Lt. Gen. Michael T. Flynn served 33 years in the U.S. Army. Being named President Obama's director of the Defense Intelligence Agency in 2012 was the culmination of his career. He thought his job was to relate facts, not fables. It soon became clear that his superiors didn't agree.
Ileana Ros-Lehtinen chairs the House Foreign Affairs Subcommittee on the Middle East and North Africa. Ted Deutch is the ranking member. Last week, they invited Gen. Flynn to testify. They — and anyone else concerned about the threats facing America and her allies — should think hard about what he told them.
Most pressing is the nuclear deal with Iran's rulers that the president is attempting to conclude by the end of this month. Gen. Flynn warned that it is shaping up as "not a permanent fix but merely a placeholder. The 10-year time frame only makes sense if the administration truly believes the Iranian regime will change its strategic course." And that, he said, can only be characterized as "wishful thinking."
Iran's rulers continue to claim that whatever nuclear research they are conducting — in facilities buried under mountains and at military installations — is exclusively for generating electricity and other peaceful purposes. But they also are developing missiles — presumably not as a means for keeping air conditioners humming in kindergartens. The missiles they possess today can reach targets throughout most of the Middle East. The missiles they will possess tomorrow, Gen. Flynn predicted, "will include ICBMs capable of attacking the American homeland."
He is puzzled by the fact that Iran's missile program has been excluded from the negotiations: "I don't see how delivery systems (missiles or sophisticated guidance) can be excluded from any 'deal.' Reach is as important as force, just as in boxing."
Expanding on his remarks in written testimony, Gen. Flynn emphasized that Iran's increasing capabilities should be viewed in light of its intentions. But the White House, he said, has refused to "acknowledge the frequent warnings from our intelligence community, especially defense intelligence, regarding the hegemonic behaviors of the Islamic Republic of Iran." In other words, Iran's supreme leader and his Islamic Revolutionary Guards clearly mean to extend their theocratic empire throughout Middle East.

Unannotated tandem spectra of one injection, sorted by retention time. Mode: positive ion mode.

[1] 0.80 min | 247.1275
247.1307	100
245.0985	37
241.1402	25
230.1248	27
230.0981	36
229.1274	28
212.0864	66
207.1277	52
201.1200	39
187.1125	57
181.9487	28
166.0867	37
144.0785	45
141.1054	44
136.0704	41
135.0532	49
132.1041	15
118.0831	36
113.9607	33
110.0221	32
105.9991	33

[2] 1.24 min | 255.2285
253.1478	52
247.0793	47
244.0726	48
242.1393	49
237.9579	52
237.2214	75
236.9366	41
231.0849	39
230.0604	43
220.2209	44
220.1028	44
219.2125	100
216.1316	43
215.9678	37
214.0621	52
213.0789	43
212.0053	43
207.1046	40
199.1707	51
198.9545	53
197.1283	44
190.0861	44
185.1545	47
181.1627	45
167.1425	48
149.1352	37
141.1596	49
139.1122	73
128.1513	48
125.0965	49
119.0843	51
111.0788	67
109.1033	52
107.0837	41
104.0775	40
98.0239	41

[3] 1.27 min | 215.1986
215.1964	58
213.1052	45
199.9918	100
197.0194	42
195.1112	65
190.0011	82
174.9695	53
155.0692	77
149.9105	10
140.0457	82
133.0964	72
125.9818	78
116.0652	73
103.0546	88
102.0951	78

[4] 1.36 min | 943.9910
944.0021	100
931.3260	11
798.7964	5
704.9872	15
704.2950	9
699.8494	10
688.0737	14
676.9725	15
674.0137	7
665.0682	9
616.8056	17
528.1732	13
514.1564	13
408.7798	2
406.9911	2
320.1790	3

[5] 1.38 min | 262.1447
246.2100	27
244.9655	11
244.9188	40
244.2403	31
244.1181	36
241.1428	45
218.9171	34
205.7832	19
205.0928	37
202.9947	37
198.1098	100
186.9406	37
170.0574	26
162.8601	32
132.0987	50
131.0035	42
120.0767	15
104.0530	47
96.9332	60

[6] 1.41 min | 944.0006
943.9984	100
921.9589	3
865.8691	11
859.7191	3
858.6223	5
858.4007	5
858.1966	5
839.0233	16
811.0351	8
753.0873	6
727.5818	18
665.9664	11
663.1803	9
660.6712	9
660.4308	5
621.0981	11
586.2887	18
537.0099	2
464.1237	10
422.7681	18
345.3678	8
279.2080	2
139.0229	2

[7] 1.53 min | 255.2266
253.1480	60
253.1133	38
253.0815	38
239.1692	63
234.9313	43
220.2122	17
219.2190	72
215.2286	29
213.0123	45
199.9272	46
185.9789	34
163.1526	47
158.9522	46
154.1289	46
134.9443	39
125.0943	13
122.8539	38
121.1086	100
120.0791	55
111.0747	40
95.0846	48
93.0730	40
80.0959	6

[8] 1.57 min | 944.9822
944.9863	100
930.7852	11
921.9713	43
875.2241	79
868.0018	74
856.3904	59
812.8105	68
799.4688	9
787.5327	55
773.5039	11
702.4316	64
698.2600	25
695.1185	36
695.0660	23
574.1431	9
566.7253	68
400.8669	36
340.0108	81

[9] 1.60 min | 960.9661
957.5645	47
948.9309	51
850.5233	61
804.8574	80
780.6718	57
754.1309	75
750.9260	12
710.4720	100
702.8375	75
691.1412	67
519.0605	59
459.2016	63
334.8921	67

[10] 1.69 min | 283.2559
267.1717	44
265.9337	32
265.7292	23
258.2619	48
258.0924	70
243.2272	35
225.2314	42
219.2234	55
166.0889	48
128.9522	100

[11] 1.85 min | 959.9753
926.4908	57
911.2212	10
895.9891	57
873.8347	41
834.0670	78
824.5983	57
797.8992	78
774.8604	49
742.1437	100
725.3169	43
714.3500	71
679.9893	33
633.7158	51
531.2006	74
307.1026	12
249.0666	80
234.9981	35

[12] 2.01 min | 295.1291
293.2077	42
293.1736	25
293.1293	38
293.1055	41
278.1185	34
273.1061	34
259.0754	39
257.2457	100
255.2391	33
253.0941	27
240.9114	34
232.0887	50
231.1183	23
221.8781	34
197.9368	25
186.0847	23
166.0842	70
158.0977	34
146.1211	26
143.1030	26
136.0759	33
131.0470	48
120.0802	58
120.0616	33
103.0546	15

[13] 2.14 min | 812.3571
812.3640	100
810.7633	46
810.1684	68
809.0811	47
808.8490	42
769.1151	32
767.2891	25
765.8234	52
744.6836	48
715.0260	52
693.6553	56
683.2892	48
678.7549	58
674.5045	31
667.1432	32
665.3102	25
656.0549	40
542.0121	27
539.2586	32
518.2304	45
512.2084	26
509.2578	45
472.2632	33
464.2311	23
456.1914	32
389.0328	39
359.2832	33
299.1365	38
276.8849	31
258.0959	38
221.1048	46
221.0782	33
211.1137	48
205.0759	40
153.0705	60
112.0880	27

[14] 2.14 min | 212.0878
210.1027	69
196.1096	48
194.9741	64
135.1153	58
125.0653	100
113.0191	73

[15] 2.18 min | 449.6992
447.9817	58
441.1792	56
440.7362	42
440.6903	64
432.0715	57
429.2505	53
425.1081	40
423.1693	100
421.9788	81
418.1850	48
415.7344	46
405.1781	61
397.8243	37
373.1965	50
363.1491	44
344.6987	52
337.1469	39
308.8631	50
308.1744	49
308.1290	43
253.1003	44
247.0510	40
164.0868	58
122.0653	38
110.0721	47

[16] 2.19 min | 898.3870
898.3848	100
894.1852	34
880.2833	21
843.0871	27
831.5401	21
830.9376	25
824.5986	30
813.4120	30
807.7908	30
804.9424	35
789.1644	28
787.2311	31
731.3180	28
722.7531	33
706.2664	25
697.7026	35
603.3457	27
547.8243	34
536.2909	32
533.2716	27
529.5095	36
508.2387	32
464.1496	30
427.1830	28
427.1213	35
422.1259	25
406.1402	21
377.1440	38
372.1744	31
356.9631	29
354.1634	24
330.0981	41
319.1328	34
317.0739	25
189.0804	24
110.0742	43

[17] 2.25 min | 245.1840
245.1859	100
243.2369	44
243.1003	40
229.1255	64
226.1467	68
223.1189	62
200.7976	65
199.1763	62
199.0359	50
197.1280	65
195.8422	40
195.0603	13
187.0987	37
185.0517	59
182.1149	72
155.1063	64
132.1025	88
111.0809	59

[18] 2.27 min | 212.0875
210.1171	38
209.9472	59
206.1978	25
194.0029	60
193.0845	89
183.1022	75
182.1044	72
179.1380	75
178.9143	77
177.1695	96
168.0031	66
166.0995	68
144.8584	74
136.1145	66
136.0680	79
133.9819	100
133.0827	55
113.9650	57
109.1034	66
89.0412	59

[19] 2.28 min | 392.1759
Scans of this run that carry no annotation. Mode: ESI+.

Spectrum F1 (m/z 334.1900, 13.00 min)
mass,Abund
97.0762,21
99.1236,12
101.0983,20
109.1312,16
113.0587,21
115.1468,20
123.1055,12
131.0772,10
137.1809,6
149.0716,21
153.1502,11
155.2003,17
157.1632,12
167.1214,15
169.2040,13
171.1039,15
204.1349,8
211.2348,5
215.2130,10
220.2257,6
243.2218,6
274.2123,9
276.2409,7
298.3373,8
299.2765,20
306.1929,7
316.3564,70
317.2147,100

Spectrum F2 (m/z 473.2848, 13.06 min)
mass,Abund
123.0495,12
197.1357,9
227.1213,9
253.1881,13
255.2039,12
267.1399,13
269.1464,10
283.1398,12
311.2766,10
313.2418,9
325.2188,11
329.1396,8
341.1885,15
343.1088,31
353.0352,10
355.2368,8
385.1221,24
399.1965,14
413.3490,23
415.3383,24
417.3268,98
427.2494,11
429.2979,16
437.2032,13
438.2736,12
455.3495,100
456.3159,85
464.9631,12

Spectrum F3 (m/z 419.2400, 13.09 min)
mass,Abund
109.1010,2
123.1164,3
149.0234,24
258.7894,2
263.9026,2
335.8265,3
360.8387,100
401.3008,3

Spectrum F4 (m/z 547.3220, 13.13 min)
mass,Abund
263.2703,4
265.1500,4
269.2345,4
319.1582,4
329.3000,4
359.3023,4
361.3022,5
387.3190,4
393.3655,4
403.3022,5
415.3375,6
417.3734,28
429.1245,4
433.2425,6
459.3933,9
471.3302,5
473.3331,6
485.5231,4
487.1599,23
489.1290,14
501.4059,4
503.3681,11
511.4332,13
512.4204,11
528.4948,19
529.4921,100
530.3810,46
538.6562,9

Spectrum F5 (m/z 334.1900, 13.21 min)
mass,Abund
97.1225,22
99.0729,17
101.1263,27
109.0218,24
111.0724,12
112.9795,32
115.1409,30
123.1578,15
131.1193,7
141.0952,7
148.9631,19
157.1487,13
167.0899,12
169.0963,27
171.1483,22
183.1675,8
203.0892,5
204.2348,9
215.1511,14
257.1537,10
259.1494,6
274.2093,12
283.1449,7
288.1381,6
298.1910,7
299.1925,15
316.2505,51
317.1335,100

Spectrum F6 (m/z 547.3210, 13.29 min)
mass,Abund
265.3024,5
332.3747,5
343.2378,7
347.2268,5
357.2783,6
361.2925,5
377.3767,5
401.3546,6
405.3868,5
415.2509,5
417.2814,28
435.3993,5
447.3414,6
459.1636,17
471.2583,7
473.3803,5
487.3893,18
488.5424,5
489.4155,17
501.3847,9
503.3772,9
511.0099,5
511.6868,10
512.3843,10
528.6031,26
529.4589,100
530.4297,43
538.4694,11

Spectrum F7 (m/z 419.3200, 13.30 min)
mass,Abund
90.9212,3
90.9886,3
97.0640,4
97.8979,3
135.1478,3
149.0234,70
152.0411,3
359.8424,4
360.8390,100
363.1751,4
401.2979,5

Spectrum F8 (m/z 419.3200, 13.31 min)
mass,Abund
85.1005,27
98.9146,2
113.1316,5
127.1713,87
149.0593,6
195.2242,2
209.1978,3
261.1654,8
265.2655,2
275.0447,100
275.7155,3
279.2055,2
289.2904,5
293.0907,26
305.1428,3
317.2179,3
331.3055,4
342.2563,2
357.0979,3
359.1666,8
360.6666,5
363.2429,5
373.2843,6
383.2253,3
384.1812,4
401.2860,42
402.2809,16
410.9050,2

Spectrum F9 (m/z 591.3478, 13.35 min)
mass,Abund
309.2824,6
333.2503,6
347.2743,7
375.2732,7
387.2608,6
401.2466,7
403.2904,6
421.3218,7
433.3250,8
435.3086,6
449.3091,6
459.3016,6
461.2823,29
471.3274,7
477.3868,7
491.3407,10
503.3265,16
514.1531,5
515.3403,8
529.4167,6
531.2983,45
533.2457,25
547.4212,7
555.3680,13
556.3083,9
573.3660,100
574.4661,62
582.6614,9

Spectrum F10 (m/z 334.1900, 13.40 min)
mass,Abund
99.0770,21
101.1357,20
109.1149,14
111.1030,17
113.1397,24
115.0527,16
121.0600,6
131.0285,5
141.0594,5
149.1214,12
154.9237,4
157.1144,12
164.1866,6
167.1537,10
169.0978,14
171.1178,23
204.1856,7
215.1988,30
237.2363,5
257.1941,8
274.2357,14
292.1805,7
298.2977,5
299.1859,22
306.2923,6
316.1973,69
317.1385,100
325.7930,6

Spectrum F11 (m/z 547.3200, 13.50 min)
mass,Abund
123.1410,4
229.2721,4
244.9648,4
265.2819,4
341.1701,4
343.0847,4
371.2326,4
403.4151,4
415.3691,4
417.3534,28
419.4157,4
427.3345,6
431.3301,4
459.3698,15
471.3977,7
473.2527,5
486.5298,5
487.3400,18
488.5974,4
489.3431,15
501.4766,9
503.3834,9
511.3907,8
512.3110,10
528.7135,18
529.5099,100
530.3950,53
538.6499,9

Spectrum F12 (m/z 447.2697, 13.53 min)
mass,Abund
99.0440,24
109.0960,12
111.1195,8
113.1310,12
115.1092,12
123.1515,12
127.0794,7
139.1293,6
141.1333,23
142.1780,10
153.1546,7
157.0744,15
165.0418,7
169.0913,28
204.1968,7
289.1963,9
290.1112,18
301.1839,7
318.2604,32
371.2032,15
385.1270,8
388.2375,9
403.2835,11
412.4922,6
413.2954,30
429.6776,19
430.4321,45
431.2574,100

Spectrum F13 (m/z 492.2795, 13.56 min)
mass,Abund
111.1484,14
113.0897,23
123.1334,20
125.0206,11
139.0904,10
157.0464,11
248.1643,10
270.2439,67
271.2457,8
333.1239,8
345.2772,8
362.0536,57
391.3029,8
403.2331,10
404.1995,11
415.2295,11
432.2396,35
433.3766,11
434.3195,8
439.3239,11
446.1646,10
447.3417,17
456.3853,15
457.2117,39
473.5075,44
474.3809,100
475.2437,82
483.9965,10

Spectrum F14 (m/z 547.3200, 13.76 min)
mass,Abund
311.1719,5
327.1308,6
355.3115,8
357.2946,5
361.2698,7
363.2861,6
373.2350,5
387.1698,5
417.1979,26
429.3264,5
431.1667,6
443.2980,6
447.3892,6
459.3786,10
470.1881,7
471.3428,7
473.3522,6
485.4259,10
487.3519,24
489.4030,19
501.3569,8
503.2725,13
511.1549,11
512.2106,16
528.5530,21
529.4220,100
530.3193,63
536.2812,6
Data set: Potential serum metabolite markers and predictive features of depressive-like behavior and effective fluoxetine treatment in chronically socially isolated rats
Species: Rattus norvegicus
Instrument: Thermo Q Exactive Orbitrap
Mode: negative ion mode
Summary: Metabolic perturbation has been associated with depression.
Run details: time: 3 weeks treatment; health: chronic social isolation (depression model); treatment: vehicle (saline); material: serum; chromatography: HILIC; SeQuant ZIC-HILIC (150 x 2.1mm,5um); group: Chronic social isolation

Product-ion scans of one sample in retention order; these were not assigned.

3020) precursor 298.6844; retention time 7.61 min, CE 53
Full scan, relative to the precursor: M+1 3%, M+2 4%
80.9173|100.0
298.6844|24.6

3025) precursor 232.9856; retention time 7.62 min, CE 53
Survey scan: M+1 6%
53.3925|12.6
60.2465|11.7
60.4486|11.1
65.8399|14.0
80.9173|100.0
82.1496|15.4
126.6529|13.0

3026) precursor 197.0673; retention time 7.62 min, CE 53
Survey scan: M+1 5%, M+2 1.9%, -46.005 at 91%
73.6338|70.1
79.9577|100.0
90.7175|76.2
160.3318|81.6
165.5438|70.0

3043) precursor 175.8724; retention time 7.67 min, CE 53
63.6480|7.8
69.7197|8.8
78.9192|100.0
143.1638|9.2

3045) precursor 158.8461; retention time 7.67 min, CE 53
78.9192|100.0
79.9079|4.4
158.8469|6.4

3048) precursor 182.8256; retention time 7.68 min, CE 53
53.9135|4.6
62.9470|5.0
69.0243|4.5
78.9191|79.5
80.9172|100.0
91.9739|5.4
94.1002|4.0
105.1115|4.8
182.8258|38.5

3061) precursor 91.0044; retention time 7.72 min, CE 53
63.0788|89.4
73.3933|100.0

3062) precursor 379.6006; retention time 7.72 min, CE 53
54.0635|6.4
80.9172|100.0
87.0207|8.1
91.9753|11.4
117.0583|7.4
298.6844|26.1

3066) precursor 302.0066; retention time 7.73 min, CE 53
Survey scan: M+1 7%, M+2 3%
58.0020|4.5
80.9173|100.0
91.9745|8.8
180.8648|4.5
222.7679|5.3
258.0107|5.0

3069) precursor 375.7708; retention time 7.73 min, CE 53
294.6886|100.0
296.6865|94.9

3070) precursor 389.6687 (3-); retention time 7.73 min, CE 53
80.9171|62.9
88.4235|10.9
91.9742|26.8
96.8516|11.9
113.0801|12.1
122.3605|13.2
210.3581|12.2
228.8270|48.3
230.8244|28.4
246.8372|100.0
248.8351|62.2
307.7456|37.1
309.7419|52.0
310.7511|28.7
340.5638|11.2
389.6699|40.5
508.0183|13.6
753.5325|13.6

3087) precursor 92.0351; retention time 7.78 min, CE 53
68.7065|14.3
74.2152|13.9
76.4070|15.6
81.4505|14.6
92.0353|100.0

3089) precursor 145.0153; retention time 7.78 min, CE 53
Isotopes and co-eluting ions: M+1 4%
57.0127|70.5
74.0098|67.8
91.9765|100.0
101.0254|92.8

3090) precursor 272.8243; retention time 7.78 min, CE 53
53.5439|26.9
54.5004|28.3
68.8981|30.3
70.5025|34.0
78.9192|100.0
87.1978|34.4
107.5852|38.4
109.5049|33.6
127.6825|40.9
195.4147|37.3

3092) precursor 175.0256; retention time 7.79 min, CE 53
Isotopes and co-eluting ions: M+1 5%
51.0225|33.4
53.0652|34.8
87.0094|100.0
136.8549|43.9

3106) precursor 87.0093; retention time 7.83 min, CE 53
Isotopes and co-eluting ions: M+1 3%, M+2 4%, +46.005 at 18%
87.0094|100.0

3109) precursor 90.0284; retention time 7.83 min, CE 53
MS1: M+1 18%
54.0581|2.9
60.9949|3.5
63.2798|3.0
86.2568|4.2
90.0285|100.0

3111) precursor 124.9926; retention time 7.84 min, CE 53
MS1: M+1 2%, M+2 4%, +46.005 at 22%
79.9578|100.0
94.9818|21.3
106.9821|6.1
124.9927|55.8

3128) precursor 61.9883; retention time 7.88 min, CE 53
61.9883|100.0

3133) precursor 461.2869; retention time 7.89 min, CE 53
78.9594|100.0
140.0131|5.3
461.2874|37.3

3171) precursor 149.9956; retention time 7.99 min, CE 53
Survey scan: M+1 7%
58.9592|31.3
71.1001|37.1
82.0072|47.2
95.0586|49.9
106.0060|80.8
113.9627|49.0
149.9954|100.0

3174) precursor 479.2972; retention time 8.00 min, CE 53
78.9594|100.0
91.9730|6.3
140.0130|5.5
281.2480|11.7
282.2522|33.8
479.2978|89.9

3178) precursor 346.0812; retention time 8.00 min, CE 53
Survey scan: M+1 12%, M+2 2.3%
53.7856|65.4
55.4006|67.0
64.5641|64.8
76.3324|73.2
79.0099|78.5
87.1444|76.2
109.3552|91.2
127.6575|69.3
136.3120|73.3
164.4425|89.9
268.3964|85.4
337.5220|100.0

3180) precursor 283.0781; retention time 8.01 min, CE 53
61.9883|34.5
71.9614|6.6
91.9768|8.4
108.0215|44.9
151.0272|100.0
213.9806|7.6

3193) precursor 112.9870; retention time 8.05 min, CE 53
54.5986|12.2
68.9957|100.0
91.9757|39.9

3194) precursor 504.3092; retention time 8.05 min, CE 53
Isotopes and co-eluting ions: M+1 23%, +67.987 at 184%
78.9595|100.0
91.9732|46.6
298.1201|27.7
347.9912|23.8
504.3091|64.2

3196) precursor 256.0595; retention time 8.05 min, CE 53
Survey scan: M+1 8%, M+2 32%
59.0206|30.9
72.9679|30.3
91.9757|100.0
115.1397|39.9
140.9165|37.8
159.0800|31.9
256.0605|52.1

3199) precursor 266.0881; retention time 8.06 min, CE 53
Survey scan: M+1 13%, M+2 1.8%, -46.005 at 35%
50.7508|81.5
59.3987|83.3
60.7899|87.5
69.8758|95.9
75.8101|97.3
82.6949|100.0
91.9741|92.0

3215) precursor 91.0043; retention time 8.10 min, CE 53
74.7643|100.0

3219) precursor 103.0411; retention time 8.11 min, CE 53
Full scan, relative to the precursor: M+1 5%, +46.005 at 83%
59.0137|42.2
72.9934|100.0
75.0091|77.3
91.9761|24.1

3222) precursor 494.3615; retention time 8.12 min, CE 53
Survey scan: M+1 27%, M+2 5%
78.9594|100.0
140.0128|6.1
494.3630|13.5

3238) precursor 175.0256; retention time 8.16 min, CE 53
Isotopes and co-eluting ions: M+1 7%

Gen. Flynn told lawmakers — more tactfully than I am about to — that President Obama's policies are failing not just vis-a-vis Iran but also vis-a-vis the Islamic State and al Qaeda. The death toll in Syria since a civil war began there in 2011 and in Iraq since the U.S. withdrawal the same year is more than 200,000 with no indication that the carnage will end any time soon. Libya and Yemen are in chaos. Russia, China and North Korea are taking advantage of what they perceive as American fecklessness. One could go on.
Not only isn't Mr. Obama asking his advisers for an alternative policy, "anyone who proposes one," Gen. Flynn told Congress, "is immediately exiled from the establishment."
He knows whereof he speaks. He was — assuming I've read the evidence correctly and I'm confident I have — forced out as military intel chief last year for refusing to toe the administration's line that the "tide of war" is receding and that the terrorists are "on the run." Echoing those memes would have been a career-booster, but it would have been dishonest at a time when he and other top intelligence officers were well aware that the conflicts initiated by those claiming to fight for the global triumph of Islam are spreading, intensifying and accelerating.
The White House insists that if Iran signs a nuclear agreement and then proceeds to violate it, U.S. intelligence will not be blindsided. As someone who knows what America's spooks can and cannot do, Gen. Flynn is skeptical. He cited a recent Defense Science Board study concluding that "creative missile and nuclear proliferators" have the upper hand "in the cat and mouse game they are playing with the United States and the international community."
Not long ago, President Obama was saying that no deal with Iran would be preferable to a bad deal with Iran. Were that proposition were still operative, the American side would walk unless Iran agreed to "open up all of its facilities, scientific, military, and current nuclear facilities, for international inspections."
Iran's rulers have been saying they will never do that. The most they may permit is "managed access," which lets them decide where inspectors go and when. Would that give them an opportunity to hide what they don't want inspectors to see? The question answers itself.
The president and his supporters say if we don't go along with Iran's terms for an agreement, the consequence will be war. Gen. Flynn told Congress that a range of other options should be considered and he suggested key components of some of them. His main point, however, is that "we face a very radicalized element in the likes of Islamic extremism, Sunni and Shia." That leads him to this tough conclusion: "The administration's refusal to state what we can plainly see is beyond irresponsible."
He worries that unless there is a shift, the result will be "entropy on a scale not seen in centuries. We would have no way of anticipating risk, much less managing or containing it. Delusions abound these days, but anyone who can argue for an ICBM- or nuclear-capable Iran is more a pyromaniac than pragmatist."
If Gen. Flynn's warnings have begun to resonate on Capitol Hill, I would expect a solid majority of members of Congress — Democratic and Republican alike — to vehemently oppose any agreement with Iran based on "wishful thinking." But perhaps that's just wishful thinking on my part.